November 26, 2009
By BRAD TOWNSEND
The Dallas Morning News
SANTA FE, N.M. – Smiling, he rises from his chair. His hair is gray and his legs are creaky, but there's no mistaking it.
It's Don Meredith.
"Hello, hello!" the supposedly reclusive ex-Cowboys quarterback bellows to his invited guest, a reporter no less.
So many questions beg, but Meredith, 71, just wants to be himself. Share witticisms. Croon country tunes. Raise his Snapple to offer a, well, colorful toast.
Football doesn't enter the banter until Meredith is told of a nearing anniversary. On Nov. 28, 1959, he signed a personal services contract to play for a proposed NFL team that had no nickname, no coach and no other players.
From this seed sprouted the Dallas Cowboys.
"Son of a gun," Meredith chuckles. "I didn't know what 50 years felt like, but now I do."
In that other lifetime he was Dandy Don, the captivating SMU All-American from nearby Mount Vernon. He led the Cowboys to the 1966 and 1967 NFL Championship games, then rather inexplicably retired in 1969, at age 31.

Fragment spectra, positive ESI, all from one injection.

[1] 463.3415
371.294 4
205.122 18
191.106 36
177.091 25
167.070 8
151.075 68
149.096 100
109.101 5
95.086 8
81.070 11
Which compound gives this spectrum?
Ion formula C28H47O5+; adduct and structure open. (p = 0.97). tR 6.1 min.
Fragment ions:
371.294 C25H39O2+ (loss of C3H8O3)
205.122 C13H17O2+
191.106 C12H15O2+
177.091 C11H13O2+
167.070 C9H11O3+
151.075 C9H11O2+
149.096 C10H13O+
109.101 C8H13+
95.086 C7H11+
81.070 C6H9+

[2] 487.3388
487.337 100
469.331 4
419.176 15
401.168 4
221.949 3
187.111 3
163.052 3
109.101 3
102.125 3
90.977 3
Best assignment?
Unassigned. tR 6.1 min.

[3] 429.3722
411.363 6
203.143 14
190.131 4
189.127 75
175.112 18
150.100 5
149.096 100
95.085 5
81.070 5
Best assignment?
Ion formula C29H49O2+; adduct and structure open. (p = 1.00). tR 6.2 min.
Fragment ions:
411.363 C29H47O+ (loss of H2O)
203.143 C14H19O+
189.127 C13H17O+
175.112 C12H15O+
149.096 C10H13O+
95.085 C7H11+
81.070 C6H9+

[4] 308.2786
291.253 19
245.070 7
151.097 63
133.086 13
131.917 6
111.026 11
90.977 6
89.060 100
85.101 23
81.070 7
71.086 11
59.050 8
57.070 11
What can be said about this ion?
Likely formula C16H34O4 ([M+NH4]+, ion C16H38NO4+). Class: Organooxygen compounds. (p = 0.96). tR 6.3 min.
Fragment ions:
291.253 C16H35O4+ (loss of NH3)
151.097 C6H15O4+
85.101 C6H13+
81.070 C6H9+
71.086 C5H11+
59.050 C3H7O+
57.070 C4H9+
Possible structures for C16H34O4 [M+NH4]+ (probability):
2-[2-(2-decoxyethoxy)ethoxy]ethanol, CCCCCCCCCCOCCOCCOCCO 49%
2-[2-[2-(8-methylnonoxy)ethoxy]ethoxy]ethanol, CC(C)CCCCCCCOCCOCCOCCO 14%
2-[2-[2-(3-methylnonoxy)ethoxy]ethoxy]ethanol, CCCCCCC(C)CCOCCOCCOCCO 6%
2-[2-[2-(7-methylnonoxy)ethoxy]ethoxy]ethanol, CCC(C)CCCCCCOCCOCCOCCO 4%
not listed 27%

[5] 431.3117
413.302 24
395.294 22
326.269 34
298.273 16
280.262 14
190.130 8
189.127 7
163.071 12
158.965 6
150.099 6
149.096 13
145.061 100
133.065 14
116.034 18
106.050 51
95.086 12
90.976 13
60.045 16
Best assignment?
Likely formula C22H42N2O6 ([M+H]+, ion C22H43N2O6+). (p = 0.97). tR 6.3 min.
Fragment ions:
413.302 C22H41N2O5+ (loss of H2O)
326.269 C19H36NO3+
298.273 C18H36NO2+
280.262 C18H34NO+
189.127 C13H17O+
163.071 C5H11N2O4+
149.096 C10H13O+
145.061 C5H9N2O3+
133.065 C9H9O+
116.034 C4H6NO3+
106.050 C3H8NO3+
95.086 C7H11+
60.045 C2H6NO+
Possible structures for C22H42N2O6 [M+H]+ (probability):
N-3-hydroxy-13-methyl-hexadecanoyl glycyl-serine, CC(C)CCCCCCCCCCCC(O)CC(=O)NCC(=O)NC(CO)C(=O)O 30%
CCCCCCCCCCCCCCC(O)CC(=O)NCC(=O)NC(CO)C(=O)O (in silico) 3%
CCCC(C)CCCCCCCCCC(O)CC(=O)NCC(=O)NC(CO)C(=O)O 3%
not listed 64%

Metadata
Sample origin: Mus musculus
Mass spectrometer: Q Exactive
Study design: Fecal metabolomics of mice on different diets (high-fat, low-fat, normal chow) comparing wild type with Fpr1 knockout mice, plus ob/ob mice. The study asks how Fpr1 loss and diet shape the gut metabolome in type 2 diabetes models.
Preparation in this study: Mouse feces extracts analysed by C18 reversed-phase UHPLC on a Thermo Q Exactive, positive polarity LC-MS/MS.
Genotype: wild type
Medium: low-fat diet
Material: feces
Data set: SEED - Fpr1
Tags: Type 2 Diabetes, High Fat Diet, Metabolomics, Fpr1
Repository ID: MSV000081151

Next he was Monday Night Football's "Irrepressible One," as booth-mate Howard Cosell called him. Millions tuned in to hear Meredith needle Cosell, rhapsodize about parents Jeff and Hazel and Mount Vernon and belt "The Party's Over."
But after the 1984 season, he virtually vanished to Santa Fe and semi-retirement with his wife, Susan. He since has given few interviews, adding mystery and intrigue to an already compelling Texas folk tale.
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